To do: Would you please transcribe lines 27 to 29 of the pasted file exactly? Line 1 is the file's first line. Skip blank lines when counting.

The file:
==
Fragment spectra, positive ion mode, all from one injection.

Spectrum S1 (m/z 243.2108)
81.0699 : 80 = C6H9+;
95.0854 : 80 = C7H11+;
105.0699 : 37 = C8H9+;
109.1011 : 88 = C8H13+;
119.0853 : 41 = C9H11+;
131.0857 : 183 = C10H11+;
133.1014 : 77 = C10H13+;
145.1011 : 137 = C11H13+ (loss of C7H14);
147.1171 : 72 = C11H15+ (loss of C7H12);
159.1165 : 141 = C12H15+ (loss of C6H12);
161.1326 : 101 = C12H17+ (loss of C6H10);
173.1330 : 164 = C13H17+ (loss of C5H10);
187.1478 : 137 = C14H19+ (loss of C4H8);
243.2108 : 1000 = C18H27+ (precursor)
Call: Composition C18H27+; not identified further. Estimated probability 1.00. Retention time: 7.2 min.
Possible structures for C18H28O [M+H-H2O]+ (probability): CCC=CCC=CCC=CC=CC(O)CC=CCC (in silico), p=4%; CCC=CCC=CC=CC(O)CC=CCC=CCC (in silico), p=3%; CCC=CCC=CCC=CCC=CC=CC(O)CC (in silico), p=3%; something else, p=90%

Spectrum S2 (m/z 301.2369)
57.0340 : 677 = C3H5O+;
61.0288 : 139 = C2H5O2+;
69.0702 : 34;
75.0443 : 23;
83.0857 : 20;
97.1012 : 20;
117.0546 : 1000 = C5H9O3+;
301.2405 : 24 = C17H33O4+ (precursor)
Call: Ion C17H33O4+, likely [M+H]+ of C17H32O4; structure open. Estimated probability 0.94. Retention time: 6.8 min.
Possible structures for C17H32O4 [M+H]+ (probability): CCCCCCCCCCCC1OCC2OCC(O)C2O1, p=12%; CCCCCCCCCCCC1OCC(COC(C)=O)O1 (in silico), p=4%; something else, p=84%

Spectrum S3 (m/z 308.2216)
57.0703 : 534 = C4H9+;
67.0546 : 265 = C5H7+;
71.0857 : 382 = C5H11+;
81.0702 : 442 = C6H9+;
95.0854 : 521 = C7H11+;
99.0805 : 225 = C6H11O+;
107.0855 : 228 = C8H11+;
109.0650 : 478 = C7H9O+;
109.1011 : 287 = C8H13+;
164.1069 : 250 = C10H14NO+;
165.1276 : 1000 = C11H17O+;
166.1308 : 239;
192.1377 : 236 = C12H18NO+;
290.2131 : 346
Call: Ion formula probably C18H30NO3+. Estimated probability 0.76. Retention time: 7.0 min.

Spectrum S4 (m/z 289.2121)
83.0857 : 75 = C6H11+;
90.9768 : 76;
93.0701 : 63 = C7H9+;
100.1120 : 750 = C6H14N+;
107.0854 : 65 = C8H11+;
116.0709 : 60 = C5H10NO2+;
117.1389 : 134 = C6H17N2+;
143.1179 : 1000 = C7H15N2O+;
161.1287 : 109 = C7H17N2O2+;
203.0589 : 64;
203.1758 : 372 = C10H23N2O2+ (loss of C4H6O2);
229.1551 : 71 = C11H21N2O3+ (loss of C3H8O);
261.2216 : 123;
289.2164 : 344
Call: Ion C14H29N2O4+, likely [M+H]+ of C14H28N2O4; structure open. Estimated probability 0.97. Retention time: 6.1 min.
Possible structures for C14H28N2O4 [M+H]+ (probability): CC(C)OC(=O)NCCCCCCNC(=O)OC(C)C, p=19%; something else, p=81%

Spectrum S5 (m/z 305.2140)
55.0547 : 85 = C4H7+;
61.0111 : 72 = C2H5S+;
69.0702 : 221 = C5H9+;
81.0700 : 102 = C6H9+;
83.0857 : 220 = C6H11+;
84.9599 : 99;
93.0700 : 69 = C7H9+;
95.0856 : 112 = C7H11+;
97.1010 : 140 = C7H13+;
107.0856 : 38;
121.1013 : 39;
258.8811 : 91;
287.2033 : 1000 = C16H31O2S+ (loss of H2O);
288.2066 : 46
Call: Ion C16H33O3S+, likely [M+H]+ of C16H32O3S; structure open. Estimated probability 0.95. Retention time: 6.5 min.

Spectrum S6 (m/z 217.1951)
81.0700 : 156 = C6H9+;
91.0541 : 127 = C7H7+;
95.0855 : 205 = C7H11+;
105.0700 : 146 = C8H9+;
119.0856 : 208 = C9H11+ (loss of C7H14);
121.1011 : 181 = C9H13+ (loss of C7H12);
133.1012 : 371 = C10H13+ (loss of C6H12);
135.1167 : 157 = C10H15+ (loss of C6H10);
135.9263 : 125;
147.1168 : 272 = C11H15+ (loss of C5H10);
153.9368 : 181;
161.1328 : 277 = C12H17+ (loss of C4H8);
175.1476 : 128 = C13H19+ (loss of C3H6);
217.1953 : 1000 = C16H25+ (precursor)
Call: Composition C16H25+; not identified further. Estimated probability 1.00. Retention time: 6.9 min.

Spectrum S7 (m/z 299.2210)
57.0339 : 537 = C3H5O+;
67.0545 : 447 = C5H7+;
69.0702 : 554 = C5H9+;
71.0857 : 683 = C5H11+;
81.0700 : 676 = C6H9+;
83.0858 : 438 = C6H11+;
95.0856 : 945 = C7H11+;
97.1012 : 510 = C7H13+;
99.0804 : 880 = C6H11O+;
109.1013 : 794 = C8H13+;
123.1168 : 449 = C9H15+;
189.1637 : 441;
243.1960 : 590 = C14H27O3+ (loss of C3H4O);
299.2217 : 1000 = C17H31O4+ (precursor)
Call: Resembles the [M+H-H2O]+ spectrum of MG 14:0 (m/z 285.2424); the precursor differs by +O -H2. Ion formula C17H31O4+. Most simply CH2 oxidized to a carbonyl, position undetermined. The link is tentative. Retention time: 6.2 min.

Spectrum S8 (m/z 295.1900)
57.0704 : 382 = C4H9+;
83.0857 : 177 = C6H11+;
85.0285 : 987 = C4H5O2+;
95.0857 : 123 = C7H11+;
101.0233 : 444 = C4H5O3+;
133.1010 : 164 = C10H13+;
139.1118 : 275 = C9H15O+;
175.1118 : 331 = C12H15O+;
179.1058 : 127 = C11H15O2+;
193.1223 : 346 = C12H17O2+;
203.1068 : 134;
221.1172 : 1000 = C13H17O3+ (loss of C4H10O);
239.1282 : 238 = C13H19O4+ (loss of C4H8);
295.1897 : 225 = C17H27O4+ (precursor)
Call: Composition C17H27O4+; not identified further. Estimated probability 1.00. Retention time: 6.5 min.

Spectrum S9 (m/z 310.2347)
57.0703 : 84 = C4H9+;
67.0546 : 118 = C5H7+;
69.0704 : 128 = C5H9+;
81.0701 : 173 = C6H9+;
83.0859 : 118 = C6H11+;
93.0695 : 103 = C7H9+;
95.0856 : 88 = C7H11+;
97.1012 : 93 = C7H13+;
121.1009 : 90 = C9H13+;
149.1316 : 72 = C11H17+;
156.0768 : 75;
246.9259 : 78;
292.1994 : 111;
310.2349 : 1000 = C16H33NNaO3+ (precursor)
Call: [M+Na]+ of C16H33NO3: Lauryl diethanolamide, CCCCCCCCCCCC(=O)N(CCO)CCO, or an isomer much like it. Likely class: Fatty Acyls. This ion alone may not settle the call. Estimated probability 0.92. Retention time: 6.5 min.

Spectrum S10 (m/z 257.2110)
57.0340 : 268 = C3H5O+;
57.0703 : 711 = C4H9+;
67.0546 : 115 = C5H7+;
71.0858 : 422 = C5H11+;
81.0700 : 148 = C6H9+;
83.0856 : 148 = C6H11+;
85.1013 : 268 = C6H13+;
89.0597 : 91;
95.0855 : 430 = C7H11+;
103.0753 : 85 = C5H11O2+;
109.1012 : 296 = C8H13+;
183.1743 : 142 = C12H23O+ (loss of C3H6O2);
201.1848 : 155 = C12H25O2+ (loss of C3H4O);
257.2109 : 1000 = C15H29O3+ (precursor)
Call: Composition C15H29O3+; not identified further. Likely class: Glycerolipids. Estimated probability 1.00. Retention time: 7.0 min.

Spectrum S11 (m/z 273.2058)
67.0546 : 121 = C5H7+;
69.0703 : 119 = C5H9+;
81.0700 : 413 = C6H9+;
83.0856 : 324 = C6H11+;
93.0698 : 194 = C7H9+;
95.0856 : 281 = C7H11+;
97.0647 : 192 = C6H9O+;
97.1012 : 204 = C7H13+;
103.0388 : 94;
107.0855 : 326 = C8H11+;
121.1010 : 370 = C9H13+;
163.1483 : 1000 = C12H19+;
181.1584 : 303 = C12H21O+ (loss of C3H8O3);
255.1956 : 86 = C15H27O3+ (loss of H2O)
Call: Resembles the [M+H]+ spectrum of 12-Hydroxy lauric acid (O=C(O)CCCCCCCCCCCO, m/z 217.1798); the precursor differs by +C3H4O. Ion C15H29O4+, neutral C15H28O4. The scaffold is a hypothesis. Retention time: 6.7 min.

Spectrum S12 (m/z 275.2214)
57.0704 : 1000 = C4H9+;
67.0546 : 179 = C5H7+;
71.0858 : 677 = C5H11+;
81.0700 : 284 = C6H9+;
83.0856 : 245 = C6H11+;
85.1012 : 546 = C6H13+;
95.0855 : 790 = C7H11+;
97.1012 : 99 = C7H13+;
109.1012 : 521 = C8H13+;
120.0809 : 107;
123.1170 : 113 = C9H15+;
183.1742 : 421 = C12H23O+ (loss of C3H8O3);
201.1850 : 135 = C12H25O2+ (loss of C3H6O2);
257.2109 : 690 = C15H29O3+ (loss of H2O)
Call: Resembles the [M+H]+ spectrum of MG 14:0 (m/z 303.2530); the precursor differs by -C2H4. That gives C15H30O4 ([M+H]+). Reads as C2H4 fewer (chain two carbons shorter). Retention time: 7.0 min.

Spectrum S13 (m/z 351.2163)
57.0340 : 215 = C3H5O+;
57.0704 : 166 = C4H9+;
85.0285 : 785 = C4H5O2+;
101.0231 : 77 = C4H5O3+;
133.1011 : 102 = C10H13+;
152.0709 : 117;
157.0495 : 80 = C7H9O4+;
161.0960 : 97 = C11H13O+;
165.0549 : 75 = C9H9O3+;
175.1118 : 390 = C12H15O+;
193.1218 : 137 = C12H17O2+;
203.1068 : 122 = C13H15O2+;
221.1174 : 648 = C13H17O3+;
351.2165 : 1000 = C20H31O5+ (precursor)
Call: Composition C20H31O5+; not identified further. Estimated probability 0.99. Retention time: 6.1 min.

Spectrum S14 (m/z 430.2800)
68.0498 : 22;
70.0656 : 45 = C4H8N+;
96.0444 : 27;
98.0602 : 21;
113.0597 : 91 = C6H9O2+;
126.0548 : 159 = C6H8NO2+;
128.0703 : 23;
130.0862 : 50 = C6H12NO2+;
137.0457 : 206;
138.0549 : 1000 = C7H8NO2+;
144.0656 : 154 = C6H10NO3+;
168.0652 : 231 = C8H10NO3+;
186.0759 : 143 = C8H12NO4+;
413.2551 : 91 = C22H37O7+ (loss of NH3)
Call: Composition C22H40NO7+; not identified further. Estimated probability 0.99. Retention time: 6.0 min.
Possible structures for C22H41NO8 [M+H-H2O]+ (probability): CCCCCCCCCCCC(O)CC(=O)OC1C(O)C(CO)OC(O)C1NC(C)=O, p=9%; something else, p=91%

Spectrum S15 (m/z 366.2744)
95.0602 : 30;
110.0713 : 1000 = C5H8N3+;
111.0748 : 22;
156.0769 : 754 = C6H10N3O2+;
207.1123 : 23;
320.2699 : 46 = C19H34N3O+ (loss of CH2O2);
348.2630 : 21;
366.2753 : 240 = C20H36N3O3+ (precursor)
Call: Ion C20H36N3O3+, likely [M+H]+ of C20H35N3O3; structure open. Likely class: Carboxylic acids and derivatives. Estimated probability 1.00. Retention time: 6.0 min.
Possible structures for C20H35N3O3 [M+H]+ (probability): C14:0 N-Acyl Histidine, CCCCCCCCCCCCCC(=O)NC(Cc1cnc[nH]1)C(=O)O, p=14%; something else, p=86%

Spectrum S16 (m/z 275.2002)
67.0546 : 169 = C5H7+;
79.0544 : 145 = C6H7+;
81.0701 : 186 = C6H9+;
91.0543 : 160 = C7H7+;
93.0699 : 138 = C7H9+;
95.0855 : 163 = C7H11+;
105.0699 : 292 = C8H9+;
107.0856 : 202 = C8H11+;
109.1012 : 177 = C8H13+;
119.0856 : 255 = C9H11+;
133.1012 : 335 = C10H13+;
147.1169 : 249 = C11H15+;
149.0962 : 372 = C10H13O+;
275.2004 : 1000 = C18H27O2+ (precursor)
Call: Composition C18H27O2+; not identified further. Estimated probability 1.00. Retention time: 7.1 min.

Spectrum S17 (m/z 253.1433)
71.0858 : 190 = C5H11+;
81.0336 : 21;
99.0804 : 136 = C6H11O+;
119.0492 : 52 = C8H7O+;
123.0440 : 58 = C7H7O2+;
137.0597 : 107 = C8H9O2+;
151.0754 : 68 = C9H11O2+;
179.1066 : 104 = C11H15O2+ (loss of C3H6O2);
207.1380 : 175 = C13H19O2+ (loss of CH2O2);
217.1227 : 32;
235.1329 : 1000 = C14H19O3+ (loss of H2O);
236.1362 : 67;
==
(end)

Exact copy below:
301.2405 : 24 = C17H33O4+ (precursor)
Call: Ion C17H33O4+, likely [M+H]+ of C17H32O4; structure open. Estimated probability 0.94. Retention time: 6.8 min.
Possible structures for C17H32O4 [M+H]+ (probability): CCCCCCCCCCCC1OCC2OCC(O)C2O1, p=12%; CCCCCCCCCCCC1OCC(COC(C)=O)O1 (in silico), p=4%; something else, p=84%